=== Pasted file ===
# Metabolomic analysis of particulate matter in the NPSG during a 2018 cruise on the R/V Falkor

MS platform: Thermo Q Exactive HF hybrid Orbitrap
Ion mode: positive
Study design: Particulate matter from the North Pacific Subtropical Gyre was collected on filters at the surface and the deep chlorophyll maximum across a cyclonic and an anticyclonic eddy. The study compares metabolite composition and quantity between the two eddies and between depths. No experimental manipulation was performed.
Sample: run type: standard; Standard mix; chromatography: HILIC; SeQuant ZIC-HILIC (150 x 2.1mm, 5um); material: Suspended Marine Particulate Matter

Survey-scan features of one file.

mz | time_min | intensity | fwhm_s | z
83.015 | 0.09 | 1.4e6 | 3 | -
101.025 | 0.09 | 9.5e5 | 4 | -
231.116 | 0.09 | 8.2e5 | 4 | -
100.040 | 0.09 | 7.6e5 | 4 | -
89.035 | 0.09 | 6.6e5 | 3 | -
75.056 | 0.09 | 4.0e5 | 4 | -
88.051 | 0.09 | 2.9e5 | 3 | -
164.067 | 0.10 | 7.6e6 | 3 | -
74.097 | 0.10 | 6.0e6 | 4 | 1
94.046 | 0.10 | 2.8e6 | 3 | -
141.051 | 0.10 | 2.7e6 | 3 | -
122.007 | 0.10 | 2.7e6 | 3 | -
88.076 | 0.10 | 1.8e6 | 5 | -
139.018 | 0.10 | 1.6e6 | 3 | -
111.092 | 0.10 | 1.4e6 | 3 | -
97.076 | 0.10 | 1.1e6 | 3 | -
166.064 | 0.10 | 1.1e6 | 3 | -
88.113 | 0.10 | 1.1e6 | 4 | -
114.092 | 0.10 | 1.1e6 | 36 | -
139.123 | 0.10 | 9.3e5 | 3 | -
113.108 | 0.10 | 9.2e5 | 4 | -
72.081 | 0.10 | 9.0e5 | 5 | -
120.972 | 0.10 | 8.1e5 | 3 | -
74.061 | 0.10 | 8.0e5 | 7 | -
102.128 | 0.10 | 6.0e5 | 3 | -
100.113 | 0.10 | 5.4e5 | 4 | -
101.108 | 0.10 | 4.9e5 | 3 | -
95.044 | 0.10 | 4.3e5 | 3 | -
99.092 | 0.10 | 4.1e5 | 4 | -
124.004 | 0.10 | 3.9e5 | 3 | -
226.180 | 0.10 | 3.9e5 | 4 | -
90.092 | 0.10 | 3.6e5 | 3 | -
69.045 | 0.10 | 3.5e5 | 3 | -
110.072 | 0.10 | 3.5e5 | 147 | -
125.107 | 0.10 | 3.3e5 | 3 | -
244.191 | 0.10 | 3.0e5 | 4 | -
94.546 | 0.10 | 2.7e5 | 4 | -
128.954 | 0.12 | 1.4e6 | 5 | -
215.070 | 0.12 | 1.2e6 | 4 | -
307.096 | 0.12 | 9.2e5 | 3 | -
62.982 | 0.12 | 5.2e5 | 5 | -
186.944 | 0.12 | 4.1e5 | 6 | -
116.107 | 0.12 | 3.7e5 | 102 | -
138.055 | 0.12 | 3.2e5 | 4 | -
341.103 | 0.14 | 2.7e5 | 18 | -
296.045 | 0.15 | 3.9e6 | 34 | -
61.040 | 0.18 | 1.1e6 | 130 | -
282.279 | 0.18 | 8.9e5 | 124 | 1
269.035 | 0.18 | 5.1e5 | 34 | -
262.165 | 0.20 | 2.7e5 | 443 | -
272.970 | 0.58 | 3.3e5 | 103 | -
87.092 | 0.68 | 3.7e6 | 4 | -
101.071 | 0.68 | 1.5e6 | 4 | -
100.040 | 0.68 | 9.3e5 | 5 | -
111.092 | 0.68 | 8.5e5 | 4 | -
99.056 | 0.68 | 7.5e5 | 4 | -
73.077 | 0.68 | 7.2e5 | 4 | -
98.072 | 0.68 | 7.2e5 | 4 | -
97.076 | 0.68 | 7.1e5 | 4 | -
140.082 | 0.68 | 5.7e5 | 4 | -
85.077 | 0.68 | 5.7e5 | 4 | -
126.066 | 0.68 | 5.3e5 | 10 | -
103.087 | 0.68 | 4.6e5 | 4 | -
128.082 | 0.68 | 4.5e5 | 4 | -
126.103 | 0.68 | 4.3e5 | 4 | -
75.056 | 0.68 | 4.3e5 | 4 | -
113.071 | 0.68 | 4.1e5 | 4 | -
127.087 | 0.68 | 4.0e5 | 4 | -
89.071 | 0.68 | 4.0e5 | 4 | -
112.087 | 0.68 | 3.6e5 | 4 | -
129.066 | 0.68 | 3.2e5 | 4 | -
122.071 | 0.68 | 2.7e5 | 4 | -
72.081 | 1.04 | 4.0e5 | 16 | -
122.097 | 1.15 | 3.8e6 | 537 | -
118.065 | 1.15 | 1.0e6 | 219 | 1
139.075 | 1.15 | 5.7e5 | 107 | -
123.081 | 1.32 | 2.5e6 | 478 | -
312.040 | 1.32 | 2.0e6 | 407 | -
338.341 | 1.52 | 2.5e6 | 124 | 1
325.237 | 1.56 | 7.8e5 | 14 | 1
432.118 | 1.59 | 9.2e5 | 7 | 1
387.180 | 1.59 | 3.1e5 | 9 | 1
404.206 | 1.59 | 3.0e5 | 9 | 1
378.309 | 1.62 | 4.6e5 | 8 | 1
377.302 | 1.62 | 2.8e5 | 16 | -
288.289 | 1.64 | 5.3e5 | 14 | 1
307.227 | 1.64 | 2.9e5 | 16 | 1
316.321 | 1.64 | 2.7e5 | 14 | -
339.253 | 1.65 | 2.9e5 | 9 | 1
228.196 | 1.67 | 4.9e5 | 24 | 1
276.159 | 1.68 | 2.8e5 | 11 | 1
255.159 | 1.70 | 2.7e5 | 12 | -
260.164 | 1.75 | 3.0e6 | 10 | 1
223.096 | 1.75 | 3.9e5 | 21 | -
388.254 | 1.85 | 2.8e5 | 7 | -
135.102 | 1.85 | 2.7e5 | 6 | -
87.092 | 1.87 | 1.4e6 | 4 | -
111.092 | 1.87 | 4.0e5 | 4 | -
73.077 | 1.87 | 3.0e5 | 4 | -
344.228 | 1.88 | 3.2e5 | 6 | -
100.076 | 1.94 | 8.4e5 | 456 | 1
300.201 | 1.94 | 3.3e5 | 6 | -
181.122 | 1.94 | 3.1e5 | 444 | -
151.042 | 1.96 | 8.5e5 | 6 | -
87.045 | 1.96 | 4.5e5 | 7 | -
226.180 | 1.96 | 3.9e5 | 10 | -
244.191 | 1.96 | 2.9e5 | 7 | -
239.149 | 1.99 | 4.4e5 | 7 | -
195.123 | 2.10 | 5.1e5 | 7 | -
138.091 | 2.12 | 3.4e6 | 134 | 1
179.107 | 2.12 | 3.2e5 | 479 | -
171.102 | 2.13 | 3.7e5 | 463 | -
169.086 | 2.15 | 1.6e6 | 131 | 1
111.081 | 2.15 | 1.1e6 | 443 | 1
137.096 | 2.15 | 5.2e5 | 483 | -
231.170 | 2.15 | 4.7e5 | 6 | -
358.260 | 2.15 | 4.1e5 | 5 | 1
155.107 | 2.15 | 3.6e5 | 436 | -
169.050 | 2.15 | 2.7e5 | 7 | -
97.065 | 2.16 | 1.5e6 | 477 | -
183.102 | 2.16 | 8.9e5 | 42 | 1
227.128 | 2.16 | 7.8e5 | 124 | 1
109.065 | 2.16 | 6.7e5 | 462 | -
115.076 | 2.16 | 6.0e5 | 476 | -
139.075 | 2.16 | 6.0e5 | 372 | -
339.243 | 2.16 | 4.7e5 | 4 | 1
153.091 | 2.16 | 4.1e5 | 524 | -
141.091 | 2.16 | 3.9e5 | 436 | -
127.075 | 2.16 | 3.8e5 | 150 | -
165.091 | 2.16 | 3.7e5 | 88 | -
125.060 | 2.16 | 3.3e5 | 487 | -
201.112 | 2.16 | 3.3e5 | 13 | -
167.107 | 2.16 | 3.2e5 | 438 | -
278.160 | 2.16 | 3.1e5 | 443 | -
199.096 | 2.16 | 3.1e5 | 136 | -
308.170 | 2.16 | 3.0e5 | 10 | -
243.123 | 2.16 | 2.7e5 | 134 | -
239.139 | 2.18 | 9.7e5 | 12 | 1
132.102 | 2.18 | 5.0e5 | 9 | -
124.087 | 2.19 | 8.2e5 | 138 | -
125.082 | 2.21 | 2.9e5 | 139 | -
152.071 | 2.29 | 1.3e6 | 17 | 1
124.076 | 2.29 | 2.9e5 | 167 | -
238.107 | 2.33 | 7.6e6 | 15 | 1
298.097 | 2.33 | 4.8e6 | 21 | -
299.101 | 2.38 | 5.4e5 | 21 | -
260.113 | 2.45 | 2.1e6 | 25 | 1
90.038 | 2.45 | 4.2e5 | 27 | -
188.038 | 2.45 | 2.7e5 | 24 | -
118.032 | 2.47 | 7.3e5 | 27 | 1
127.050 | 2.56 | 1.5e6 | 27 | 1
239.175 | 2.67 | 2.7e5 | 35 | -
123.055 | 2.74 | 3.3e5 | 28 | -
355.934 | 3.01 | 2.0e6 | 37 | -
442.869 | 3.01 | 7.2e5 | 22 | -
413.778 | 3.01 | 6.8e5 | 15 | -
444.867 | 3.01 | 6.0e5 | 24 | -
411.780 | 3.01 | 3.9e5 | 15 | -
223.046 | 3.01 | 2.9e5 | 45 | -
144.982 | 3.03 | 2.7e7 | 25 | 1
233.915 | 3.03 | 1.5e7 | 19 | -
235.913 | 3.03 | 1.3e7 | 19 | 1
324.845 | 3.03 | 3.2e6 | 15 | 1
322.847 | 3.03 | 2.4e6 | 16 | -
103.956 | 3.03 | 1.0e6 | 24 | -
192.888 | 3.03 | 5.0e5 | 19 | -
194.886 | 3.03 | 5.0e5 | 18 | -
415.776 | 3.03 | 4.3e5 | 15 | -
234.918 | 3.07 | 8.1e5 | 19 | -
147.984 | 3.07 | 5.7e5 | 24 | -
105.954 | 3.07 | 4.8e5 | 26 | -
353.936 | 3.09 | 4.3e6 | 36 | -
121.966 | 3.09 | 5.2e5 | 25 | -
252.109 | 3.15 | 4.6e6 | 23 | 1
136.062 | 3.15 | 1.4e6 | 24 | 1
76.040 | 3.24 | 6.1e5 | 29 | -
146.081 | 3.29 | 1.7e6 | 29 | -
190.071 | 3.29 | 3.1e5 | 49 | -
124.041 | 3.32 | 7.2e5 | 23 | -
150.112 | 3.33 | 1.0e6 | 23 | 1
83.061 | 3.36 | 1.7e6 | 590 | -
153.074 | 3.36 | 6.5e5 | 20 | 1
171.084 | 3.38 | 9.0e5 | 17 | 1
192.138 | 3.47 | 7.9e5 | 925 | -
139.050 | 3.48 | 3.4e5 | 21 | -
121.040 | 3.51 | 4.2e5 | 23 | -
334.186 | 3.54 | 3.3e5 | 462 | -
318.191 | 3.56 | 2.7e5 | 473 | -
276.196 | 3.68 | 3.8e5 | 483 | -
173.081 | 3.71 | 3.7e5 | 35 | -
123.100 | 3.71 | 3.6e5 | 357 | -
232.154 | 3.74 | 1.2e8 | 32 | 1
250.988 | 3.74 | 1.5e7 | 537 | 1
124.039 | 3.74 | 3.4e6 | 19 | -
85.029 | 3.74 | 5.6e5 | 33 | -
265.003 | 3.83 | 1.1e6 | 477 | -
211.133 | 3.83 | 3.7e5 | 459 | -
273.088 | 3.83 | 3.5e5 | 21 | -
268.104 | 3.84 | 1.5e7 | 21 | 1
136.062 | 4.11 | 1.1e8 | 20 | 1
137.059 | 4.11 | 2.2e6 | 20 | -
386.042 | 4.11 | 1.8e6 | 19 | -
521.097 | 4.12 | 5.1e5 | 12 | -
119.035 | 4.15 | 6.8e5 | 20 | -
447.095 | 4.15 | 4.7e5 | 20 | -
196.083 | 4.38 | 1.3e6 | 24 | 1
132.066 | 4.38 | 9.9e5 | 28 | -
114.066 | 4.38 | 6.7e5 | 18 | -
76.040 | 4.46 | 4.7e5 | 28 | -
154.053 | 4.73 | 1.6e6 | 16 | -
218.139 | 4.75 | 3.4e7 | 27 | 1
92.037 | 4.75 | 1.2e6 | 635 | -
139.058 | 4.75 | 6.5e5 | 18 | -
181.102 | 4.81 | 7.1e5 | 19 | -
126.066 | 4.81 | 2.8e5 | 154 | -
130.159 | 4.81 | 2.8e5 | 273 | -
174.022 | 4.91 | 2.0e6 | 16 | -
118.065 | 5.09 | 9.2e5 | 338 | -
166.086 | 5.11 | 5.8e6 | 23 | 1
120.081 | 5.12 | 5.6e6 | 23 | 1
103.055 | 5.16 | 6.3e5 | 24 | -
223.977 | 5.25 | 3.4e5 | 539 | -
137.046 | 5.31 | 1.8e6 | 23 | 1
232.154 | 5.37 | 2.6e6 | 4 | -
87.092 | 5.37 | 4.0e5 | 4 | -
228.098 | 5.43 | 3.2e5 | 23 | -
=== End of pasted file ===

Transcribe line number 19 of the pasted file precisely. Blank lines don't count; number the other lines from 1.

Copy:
122.007 | 0.10 | 2.7e6 | 3 | -